The biological effects of various plant lectins have been extensively investigated over the last 30 years. This interest was stimulated by initial findings made in 60s that some lectins are able to induce proliferation of human and animal lymphocytes. It was demonstrated that in parallel with their mitogenic ability lectins were able to induce the cytotoxic activity in T lymphocytes. Lectin-induced cytotoxicty of T lymphocytes was found to be antigen nonspecific and directed against various normal and malignant cells. The mechanisms of lectindependent cell-mediated cytotoxicity (LDCC) was recently clarified and was found to be due to the ability of some lectins to bind and activate the T-cell receptor and trigger the intracellular signaling with activation of various genes resulting in production of various lymphokines. Some lectins were found to be directly cytotoxic and lysed various normal or malignant cells in the absence of lymphocytes. The mechanisms responsible for this direct lectin cytotoxicity remain unclear. Some experimental data indicate that lectins are able to kill cells via the induction of programmed cell death (apoptosis). This review will summarize studies of cytotoxic activities of lectins, mechanisms of their cytotoxicity and analyze possible biological significance of lectin cytotoxicity in humans and animals.
Recently several authors have reported that T lymphocyte activation induces important changes in glycosylation of membrane glycoproteins. These changes found in both N- and O-linked oligosaccharides affect mainly β1-6-branched lactosamine antennae which are dramatically increased. Unlike other linkage for lactosamine antennae, the β1-6 linkage allows this antenna to fold back toward the protein backbone where it could affect protein conformation and activity. This review summmarizes our current understanding of the glycosylation changes induced by human T lymphocyte activation and discusses their putative functions in lymphocyte physiology and immune response.
Specialized plasma membrane domains called coated pits are key regulatory sites in glycoprotein biology. There, glycoproteins destined for endocytosis or receptors which are themselves glycoproteins are clustered and processed for internalization. The structural components and the regulatory mechanisms active at coated pits are the subject of intense investigation. Studies with the asialoglycoprotein (ASGP) receptor have elucidated many of these mechanisms, such as a sorting signal responsible for rapid internalization and the intracellular compartments involved in receptor trafficking. Recent data with this receptor suggest that tyrosine kinase activity specifically influences the rate of receptor internalization. A model of glycoprotein endocytosis is thus suggested where, in addition to their role in signal transduction, tyrosine kinases function in the regulation of the early endocytic pathway.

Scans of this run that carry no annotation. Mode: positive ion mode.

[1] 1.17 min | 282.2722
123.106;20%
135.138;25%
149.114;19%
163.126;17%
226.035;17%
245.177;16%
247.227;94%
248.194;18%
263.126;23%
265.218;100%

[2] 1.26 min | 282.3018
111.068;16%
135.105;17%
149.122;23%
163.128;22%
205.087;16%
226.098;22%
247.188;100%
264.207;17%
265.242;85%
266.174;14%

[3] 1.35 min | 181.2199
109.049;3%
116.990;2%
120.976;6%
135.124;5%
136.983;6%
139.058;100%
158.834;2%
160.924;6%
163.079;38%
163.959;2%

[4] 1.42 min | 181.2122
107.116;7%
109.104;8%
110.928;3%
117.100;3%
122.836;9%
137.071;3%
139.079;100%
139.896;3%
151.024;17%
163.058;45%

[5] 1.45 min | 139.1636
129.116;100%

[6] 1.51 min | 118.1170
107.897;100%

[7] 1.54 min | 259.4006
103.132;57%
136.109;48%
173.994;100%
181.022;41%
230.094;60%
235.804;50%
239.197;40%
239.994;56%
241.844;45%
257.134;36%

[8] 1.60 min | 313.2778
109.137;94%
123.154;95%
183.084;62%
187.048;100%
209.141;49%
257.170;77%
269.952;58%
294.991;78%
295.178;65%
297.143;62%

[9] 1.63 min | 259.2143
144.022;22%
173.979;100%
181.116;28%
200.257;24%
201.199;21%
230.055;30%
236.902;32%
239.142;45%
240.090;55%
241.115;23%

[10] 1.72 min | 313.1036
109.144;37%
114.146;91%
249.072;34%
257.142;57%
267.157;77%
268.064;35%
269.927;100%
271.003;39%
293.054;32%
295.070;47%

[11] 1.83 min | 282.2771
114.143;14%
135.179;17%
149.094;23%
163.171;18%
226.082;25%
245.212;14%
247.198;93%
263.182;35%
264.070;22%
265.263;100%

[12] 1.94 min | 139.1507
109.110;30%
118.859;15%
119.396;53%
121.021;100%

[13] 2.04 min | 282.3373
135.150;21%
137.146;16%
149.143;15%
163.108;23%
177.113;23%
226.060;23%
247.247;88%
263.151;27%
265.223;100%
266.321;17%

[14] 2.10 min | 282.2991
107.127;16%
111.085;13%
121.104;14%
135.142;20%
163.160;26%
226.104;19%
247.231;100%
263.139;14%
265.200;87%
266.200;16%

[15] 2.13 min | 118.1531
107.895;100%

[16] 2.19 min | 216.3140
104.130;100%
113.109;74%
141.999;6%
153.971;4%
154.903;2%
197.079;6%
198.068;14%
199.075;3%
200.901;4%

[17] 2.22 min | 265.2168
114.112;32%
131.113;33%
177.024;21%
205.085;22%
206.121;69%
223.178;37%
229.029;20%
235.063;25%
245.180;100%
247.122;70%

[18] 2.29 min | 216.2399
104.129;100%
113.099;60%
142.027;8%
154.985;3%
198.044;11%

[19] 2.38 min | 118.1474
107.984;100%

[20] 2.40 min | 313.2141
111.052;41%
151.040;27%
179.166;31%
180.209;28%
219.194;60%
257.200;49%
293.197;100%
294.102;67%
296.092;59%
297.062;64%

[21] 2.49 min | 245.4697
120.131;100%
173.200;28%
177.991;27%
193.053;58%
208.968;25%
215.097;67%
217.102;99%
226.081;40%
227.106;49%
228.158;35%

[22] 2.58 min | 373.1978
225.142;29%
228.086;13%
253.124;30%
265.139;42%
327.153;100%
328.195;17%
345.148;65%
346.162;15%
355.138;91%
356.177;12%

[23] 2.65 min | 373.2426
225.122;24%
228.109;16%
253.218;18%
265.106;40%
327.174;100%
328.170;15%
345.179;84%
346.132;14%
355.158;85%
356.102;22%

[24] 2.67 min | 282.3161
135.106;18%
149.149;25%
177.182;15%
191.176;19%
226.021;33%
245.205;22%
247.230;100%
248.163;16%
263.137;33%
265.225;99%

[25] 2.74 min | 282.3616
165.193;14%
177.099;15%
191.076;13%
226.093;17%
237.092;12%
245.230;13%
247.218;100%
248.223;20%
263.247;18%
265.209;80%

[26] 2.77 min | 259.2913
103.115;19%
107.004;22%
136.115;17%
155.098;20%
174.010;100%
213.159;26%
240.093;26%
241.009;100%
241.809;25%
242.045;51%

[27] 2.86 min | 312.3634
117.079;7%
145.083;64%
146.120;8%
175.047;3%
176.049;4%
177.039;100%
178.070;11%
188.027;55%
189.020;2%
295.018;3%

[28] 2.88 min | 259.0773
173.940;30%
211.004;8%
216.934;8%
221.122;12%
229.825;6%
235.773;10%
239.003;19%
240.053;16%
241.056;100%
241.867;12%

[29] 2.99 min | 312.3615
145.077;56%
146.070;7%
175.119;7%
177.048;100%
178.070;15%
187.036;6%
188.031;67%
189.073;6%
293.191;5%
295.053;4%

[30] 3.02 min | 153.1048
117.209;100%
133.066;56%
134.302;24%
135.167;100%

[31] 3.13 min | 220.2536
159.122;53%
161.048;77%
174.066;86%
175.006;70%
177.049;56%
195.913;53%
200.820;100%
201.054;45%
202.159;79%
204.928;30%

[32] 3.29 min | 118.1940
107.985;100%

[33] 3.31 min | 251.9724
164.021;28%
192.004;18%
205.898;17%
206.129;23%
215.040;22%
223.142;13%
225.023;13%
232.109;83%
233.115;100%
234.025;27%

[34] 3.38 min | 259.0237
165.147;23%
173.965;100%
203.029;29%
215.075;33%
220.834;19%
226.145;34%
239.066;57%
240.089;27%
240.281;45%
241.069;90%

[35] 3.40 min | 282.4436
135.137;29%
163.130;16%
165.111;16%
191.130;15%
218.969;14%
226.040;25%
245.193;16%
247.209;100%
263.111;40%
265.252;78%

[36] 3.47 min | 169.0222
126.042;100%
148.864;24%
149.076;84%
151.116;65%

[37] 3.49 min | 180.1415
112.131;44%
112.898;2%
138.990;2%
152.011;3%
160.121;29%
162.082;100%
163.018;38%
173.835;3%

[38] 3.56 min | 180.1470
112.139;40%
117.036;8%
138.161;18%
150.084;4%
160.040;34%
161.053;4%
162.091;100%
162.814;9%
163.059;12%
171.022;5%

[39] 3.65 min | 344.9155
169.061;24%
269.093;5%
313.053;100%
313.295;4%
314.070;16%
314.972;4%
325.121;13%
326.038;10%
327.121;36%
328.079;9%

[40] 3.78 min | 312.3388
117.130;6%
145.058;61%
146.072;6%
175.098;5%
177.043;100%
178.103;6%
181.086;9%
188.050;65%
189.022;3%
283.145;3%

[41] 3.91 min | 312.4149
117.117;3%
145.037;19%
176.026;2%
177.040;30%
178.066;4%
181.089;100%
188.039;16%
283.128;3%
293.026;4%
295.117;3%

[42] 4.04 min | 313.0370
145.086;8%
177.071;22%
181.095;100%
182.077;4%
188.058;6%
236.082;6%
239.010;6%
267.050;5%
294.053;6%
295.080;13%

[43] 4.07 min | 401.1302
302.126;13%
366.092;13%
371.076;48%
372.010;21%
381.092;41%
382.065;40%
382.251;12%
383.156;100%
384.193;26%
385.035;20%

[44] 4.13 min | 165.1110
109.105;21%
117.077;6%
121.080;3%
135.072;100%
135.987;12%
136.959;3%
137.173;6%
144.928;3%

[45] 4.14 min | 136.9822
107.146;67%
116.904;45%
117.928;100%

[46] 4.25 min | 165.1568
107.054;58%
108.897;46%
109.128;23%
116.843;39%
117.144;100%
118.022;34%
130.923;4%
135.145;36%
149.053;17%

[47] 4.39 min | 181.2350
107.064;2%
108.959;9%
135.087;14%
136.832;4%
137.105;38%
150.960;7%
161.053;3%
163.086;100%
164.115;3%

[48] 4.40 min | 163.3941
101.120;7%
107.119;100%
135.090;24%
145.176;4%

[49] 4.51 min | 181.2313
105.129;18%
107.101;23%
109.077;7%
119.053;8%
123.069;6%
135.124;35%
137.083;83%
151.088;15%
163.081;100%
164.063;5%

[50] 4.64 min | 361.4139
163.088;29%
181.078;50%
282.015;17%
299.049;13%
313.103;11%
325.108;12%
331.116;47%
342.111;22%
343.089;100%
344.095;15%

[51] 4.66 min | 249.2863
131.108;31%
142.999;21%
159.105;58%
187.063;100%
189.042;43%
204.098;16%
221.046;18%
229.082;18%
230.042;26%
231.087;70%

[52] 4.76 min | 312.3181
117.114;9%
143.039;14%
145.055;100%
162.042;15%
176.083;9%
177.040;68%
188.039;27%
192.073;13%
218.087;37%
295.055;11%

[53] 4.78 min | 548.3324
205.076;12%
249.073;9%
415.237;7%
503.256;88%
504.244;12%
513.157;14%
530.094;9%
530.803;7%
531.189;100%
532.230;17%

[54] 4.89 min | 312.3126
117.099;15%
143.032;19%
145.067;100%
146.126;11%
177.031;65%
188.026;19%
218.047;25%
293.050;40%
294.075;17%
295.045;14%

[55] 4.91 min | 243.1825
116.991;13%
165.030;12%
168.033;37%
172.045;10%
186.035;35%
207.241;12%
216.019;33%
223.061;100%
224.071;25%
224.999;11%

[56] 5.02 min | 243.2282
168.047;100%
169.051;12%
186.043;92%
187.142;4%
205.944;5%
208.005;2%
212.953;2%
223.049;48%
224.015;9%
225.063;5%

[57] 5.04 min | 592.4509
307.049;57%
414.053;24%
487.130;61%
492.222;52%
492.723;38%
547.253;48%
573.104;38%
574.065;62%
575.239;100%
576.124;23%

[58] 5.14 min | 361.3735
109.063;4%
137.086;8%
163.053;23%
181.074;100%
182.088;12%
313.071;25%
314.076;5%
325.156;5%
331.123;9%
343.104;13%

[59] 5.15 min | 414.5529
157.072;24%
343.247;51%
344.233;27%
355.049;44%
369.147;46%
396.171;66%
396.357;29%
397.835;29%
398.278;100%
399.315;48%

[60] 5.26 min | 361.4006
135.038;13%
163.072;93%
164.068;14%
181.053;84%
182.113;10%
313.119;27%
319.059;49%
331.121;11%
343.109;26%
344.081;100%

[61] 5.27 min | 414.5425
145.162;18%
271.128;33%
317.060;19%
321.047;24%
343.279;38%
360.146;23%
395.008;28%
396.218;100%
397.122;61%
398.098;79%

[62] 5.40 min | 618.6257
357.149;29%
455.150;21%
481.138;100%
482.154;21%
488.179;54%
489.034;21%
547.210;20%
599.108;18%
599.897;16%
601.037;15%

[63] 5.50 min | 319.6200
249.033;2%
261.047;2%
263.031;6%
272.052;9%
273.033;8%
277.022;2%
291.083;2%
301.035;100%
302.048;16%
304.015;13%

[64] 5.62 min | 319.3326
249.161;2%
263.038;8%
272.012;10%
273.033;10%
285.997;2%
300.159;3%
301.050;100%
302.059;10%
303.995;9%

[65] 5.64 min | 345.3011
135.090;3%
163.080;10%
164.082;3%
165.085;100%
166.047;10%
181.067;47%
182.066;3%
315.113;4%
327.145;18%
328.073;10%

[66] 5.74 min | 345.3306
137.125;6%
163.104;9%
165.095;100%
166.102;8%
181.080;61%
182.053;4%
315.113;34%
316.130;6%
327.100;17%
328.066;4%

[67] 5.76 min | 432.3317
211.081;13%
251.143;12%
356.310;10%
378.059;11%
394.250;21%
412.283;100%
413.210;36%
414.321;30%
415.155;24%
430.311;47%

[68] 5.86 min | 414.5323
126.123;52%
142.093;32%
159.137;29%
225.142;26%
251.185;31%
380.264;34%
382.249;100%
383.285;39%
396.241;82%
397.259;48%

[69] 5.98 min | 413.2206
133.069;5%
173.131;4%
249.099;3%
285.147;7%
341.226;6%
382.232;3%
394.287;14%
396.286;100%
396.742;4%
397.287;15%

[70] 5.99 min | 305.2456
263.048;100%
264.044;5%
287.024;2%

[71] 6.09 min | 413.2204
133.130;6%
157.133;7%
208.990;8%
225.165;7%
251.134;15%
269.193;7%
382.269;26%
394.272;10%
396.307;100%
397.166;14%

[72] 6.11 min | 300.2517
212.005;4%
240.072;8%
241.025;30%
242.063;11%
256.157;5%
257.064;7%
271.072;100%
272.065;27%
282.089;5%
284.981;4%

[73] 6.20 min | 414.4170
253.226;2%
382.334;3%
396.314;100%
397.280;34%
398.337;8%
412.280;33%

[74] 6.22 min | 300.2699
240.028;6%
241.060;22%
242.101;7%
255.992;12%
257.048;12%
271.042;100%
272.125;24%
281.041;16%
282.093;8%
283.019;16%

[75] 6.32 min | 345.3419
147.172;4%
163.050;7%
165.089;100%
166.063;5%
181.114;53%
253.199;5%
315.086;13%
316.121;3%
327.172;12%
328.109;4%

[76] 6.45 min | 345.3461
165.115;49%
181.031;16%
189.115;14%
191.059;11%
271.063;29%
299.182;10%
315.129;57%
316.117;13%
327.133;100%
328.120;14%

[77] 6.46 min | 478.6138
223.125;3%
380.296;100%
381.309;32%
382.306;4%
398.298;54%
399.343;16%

The immunoglobulin is a glycoprotein consisting of heavy and light chains on which the carbohydrate chains are located, normally in the heavy chain constant region. Although immunoglobulin light chains usually lack carbohydrates, some light chains contain carbohydrate chains in their variable region. In this mini review we will discuss the structure, role and modification of carbohydrates on immunoglobutin light chains. We have found an N-glycosylated carbohydrate chain on the light chain-hypervariable region of a human monoclonal antibody which is reactive to lung adenocarcinoma and is produced by a human hybridoma. A carbohydrate chain linked to one of the light chain glycoforms is characterized as hybrid-type, which is rare for any immunoglobulin isotype. To clarify the role of carbohydrates in the light chain variable region, we attempted to modify the glycosylation on this particular light chain. Carbohydrate moiety changes on this light chain produced in concanavalin A-resistant hybridoma clones and the following treatment of these variant light chains with various glycosidases leads to an alteration in the antigen binding activity. To modify the antigen-binding activity of the antibody by altering glycosylation on the light chain, we examined the effects of varying availability of glucose and other monosaccharides in the culture medium. Appropriate N-glycosylation on the light chain, which leads to higher antigenbinding, can be accomplished by modulating monosaccharide availability in the culture medium. Cell clones lacking sensitivity to a glucose level change for light chain glycosylation were screened from the lectin-resistant variants to obtain clones which produce glycoforms reproducibly in various culture environments.